“Whenever a student is accused of sexual assault, university administrators need to render their judgment with tremendous care, because erroneously determining that a student is responsible for sexual misconduct can cause lasting harm. But just as much care needs to be taken to make sure that students who commit sexual assault are not let off the hook.”

In other words, the ends justify the means. This is the same mindset expressed in 2015 by Democratic Congressman  Jared Polis, at a congressional hearing on campus sexual assault. 

He said, earning him an Unethical Quote and an Incompetent Elected Official designation on Ethics Alarms,

“If there’s 10 people that have been accused and under a reasonable likelihood standard maybe one or two did it, seems better to get rid of all 10 people. We’re not talking about depriving them of life or liberty, we’re talking about their transfer to another university.”

Krakauer and  Dunn similarly shrug off the consequences to a young man of being falsely tarred as a rapist and kicked out of school: it’s not like staying in the college you enrolled in is a right. Like Polis, they pretend that there are minimal adverse life consequences from being branded a rapist. Continue reading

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UPDATE: So THAT’S What Really Is Going On. Boy, Wouldn’t It Be Great If There Was Some Trustworthy Professional Source That Would Report Events Without Spin And Intentional Distortions?

 

Somehow, I expect the New York Times to be better than this.

Today’s Morning Warm-Up included this item as its final note:

Ethics Alarms will certainly feature more on this development, but for now I’ll just welcome the decision, sure to be attacked as “white supremacy,”  by the Justice Department’s civil rights division to begin  investigating and suing universities over affirmative action admissions policies deemed to discriminate against white applicants. Affirmative action has always been a euphemism for “race-based discrimination in favor of the right race,” and while it can be argued that it was a necessary evil in the wake of Jim Crow, it is still a hypocritical and unconstitutional policy.  I hope the Justice Department includes discrimination against Asian-American students in its crackdown as well.

Well what do you know?

DOJ spokeswoman Sarah Isgur Flores  put out a statement today clarifying what the New York Times went out of its way to distort, saying,

“Press reports regarding the personnel posting in the Civil Rights Division have been inaccurate. The posting sought volunteers to investigate one administrative complaint filed by a coalition of 64 Asian-American associations in May 2015 that the prior Administration left unresolved. The complaint alleges racial discrimination against Asian Americans in a university’s admissions policy and practices.”

This was the 2015 complaint by Asian-Americans claiming they were victimized by quotas at Ivy League schools that was discussed in the Ethics Alarms post I linked to this morning. Continue reading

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Debbie Wasserman Schultz And Her Shady Pakistani Tech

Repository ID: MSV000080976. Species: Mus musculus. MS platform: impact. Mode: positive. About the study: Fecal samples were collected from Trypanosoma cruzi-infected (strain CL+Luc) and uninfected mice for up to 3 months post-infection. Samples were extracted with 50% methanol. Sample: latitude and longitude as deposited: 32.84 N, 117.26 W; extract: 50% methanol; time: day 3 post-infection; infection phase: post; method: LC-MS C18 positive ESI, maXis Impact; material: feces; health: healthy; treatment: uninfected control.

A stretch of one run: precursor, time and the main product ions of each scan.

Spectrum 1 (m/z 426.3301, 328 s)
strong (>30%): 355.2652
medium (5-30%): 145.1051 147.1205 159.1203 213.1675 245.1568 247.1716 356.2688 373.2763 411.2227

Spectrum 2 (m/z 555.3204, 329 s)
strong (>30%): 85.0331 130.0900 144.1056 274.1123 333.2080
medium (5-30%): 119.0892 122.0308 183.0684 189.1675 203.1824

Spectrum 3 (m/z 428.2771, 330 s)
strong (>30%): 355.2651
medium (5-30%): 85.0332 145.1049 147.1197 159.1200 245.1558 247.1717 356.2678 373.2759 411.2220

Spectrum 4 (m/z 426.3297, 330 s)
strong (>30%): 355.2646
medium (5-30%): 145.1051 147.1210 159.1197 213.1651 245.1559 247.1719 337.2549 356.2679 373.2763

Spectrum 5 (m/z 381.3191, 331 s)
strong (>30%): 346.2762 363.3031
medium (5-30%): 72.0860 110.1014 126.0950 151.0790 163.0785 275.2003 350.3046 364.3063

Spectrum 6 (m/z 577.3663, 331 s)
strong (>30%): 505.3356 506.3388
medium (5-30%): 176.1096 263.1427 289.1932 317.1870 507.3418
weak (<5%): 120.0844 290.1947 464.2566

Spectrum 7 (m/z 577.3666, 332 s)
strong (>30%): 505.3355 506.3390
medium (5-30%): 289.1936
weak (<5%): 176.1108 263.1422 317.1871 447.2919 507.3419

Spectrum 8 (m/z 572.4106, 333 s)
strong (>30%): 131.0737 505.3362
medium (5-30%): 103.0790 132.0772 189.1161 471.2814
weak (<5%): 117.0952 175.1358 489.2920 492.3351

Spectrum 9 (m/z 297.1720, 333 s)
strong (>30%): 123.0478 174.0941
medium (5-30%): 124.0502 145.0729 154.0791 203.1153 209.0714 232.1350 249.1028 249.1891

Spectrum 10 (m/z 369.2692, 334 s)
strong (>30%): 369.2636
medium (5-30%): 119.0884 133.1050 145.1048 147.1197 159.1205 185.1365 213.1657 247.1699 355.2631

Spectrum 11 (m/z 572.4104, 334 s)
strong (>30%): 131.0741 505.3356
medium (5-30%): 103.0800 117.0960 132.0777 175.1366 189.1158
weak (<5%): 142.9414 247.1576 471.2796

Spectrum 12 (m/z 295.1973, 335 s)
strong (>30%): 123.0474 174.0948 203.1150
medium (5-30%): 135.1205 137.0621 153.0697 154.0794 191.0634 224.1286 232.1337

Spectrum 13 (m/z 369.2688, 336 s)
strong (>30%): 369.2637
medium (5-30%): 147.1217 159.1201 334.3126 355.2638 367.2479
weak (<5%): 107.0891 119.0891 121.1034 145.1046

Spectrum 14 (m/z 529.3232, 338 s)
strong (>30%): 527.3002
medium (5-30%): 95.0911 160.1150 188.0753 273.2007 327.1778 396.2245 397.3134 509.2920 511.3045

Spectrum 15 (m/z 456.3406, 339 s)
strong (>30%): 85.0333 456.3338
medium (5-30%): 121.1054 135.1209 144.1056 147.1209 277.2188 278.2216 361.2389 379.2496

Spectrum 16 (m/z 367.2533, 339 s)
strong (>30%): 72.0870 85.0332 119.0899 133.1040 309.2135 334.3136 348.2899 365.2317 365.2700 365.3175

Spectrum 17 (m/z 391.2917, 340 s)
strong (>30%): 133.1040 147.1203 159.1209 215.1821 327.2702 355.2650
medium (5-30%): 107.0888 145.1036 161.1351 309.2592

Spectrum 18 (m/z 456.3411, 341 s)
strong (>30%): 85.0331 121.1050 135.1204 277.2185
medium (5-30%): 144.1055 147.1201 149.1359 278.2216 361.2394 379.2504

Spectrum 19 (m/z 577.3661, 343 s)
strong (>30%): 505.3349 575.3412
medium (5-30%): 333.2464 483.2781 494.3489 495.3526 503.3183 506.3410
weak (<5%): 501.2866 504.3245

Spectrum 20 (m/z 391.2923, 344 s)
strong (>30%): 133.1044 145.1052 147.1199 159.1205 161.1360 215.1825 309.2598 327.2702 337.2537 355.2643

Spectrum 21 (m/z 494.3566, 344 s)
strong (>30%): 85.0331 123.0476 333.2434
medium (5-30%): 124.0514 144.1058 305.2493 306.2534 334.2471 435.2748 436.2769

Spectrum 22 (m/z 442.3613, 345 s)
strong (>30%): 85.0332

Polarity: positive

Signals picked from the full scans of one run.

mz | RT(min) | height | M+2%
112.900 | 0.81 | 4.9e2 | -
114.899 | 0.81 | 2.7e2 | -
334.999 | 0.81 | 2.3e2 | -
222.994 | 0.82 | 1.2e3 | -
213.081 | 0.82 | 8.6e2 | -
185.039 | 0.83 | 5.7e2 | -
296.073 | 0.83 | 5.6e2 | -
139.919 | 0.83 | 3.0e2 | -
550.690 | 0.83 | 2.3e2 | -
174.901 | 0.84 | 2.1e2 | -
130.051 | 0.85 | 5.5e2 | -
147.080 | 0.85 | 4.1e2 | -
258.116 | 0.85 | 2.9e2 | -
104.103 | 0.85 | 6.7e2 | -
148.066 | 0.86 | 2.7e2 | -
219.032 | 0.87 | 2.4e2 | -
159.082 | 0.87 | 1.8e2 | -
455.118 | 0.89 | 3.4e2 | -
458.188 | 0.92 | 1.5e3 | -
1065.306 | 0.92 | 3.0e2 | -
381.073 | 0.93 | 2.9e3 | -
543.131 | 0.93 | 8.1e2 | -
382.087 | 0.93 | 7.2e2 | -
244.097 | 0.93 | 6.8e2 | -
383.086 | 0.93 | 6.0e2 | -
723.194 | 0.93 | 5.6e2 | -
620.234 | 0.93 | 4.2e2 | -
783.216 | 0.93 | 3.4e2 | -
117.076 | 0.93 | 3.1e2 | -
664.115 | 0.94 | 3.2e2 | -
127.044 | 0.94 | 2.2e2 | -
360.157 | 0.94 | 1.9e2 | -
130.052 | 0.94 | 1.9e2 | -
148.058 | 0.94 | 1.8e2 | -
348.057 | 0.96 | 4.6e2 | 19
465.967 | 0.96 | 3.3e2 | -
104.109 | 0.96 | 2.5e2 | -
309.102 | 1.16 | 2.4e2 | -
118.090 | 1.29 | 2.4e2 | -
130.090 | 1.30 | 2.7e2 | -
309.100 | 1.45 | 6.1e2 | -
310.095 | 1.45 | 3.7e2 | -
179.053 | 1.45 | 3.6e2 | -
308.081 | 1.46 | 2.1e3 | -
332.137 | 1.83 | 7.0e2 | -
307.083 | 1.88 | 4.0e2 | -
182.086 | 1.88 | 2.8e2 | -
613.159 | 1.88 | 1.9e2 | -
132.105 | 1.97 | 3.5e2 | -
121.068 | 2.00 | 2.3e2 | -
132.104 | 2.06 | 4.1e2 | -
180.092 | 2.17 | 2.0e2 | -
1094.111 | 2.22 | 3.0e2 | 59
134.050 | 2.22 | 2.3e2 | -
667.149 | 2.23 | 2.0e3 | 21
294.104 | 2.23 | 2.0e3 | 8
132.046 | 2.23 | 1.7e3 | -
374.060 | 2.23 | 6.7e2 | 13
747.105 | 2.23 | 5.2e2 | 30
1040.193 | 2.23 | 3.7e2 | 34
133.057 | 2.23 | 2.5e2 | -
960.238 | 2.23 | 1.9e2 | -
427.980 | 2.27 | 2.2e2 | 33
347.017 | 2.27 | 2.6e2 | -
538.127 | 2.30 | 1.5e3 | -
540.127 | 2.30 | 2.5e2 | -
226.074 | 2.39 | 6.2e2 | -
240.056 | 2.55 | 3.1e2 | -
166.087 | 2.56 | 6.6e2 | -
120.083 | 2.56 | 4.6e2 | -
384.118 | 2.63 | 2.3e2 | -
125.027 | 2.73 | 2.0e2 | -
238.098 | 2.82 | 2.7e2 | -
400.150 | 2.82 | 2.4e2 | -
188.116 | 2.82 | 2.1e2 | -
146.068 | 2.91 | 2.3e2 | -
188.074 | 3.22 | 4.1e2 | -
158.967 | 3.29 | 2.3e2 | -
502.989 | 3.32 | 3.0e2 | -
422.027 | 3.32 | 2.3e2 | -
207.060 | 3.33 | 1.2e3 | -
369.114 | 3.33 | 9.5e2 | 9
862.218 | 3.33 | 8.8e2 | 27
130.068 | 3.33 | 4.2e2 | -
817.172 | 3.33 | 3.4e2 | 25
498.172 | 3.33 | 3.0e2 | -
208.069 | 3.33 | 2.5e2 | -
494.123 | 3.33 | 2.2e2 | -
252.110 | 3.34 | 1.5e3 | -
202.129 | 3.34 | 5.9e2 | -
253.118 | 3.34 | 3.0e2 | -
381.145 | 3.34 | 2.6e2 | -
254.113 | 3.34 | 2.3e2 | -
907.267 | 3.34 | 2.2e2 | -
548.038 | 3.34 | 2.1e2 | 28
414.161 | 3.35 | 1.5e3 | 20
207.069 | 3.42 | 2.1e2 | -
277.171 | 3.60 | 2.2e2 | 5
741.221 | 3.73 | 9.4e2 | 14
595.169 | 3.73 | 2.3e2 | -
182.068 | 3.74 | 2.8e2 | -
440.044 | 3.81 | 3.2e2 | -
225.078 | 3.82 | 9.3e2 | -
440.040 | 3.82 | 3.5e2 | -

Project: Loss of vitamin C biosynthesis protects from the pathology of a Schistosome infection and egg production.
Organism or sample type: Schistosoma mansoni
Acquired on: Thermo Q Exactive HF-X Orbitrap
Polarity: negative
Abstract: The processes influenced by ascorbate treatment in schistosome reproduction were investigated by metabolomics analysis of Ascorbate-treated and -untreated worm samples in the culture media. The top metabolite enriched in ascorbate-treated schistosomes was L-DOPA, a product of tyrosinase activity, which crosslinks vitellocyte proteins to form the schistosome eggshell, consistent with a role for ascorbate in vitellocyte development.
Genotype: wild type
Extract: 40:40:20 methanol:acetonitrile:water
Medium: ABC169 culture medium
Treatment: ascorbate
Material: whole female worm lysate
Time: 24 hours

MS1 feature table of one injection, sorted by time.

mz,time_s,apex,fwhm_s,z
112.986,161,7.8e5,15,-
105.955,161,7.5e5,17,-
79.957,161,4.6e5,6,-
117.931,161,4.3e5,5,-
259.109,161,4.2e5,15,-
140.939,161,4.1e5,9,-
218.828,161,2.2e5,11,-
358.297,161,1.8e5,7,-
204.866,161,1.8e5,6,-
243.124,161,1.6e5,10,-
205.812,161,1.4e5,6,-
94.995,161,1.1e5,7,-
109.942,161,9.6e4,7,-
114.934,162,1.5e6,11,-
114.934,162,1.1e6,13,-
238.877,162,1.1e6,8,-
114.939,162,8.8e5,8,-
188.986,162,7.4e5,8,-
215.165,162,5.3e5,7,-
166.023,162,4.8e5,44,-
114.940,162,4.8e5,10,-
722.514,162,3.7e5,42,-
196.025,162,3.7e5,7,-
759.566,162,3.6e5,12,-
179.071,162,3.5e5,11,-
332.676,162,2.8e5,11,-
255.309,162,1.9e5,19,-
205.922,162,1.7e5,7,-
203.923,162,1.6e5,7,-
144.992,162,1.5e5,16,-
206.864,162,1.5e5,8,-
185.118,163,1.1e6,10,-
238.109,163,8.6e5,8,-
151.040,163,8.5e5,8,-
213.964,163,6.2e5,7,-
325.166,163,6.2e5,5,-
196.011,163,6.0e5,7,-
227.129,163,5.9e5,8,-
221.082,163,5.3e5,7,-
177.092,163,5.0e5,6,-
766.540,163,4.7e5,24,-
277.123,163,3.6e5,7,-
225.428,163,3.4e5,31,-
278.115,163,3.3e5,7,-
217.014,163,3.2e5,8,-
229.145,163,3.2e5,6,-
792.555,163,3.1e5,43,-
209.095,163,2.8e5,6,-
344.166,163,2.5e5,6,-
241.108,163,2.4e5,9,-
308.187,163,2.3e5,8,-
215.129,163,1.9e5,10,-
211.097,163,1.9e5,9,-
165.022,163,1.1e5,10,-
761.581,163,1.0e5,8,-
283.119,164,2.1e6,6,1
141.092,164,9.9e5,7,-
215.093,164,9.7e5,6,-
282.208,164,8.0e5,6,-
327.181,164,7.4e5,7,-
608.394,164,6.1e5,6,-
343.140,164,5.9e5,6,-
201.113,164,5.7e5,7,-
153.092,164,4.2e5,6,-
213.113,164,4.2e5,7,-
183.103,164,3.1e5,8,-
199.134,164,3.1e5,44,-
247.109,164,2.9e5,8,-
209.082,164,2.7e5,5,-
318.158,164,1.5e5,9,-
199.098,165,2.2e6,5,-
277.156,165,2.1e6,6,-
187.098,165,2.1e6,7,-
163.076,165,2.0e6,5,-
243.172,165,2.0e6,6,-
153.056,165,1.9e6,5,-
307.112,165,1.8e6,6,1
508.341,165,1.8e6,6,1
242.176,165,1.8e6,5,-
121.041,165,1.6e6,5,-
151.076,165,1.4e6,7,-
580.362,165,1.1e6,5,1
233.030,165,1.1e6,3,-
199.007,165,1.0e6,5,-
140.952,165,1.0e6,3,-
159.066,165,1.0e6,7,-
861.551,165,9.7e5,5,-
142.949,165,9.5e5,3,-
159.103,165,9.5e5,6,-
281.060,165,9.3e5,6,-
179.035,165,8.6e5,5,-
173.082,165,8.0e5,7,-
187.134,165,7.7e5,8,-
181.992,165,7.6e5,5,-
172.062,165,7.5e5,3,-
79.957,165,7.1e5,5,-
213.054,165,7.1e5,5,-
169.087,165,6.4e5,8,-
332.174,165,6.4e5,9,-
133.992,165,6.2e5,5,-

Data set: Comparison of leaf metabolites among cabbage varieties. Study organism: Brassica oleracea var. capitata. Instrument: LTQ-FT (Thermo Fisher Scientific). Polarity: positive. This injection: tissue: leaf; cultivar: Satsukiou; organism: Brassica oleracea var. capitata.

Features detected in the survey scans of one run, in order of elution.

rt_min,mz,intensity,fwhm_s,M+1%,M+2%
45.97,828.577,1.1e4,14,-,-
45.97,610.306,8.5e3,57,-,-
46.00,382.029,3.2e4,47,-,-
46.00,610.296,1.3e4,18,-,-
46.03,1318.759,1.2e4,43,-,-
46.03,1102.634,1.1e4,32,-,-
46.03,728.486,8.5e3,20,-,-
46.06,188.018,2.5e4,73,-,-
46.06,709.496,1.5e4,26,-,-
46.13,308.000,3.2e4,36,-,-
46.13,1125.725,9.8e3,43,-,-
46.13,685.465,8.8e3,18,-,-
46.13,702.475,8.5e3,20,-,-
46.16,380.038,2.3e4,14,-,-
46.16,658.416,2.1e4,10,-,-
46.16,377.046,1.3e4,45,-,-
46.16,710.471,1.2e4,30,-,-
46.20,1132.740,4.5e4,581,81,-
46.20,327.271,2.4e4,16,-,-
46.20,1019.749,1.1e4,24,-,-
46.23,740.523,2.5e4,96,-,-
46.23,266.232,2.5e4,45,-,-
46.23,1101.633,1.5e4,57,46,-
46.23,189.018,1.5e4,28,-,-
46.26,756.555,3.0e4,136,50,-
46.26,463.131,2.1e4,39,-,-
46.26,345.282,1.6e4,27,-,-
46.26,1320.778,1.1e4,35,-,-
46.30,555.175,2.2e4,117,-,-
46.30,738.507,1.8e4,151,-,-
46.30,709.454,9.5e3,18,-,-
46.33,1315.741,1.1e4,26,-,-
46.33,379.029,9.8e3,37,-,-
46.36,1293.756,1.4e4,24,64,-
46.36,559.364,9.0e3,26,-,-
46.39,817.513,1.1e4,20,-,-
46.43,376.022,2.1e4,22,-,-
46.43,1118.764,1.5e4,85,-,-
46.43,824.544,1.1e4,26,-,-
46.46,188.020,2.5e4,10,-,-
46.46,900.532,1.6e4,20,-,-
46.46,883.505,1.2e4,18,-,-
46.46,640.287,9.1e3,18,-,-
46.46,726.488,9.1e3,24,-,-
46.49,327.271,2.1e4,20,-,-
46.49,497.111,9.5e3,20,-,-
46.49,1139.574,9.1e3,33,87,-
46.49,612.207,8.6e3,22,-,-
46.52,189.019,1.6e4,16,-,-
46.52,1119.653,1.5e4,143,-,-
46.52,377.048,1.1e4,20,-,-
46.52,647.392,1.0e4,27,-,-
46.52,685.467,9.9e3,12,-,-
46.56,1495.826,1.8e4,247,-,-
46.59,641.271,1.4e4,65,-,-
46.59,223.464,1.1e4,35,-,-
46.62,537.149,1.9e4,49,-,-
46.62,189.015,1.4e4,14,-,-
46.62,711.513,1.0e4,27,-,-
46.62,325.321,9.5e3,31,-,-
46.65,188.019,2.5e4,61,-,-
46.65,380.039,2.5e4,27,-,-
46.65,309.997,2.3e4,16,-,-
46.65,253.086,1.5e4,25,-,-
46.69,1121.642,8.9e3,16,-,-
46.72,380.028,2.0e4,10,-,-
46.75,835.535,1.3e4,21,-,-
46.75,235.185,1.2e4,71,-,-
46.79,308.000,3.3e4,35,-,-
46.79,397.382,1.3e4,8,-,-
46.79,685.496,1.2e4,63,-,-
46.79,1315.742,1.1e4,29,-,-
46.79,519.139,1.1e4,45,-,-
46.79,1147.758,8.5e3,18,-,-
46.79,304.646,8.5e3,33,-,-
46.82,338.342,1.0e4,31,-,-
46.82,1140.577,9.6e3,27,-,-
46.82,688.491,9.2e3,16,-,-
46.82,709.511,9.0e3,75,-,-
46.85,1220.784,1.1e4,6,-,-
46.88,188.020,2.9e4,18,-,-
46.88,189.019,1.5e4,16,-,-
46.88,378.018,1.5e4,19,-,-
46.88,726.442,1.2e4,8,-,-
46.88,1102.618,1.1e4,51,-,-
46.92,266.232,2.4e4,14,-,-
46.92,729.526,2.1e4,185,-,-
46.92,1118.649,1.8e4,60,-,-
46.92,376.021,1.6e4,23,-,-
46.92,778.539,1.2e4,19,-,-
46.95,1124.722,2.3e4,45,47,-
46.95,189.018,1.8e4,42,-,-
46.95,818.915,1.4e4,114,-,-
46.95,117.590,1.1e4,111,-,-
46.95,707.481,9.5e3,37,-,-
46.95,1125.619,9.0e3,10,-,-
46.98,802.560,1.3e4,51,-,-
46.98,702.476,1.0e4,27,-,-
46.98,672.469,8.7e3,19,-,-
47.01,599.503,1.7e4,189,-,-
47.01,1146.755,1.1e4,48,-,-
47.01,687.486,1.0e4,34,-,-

Obviously, this is not true. In fact, Anderson didn’t mention the story at all….

While the Trump-stalking pro-“resistance” news media has been lightning-quick to pounce on any whiff of suspicion emanating from everything from a botched opposition research attempt by the President’s idiot son, to a “secret” meeting between the President and Putin that was in plain view. to a shockingly friendly letter to the President from a 9-year-old, it has been strangely incurious about this story, which to the non Trump-deranged is belching more smoke than any two “scandals” being investigated by the special counsel. No headlines, no segments on the broadcast news, except for Fox, of course. I haven’t written about it because it’s difficult to find sources other than Fox and Breitbart to rely on. I’m still unsure what exactly it all means

Up to the moment he was arrested for bank fraud as he attempted to leave the country for Pakistan,  Imran Awan was being paid by Rep. Debbie Wasserman Schultz, former chair of the Democratic National Committee, former Hillary Clinton campaign staffer (added immediately and shamelessly after having to resign after being revealed as leading the rigging of the nomination against Bernie Sanders and for Hillary), and hilariously dishonest spinner for Barack Obama for eight years, as her trusted IT guy. Well, as her IT guy, anyway.

Aswan’s wife, Hina Alvi, also in the family business of being paid by Democrats, had already fled the country with her three young daughters. The Awans  had snagged a fraudulent $165,000 loan  from the Congressional Federal Credit Union, and sent it home to Pakistan. Aswan’s position with the DNC and Wasserman-Schultz had given him and other nefarious collaborators—his relatives!— in various Hill IT department years of access to the e-mails and electronic files of members of the House’s Intelligence and Foreign Affairs Committees. They were accessing members’ computers without their knowledge, transferring files to remote servers, and stealing computer equipment, including hard drives.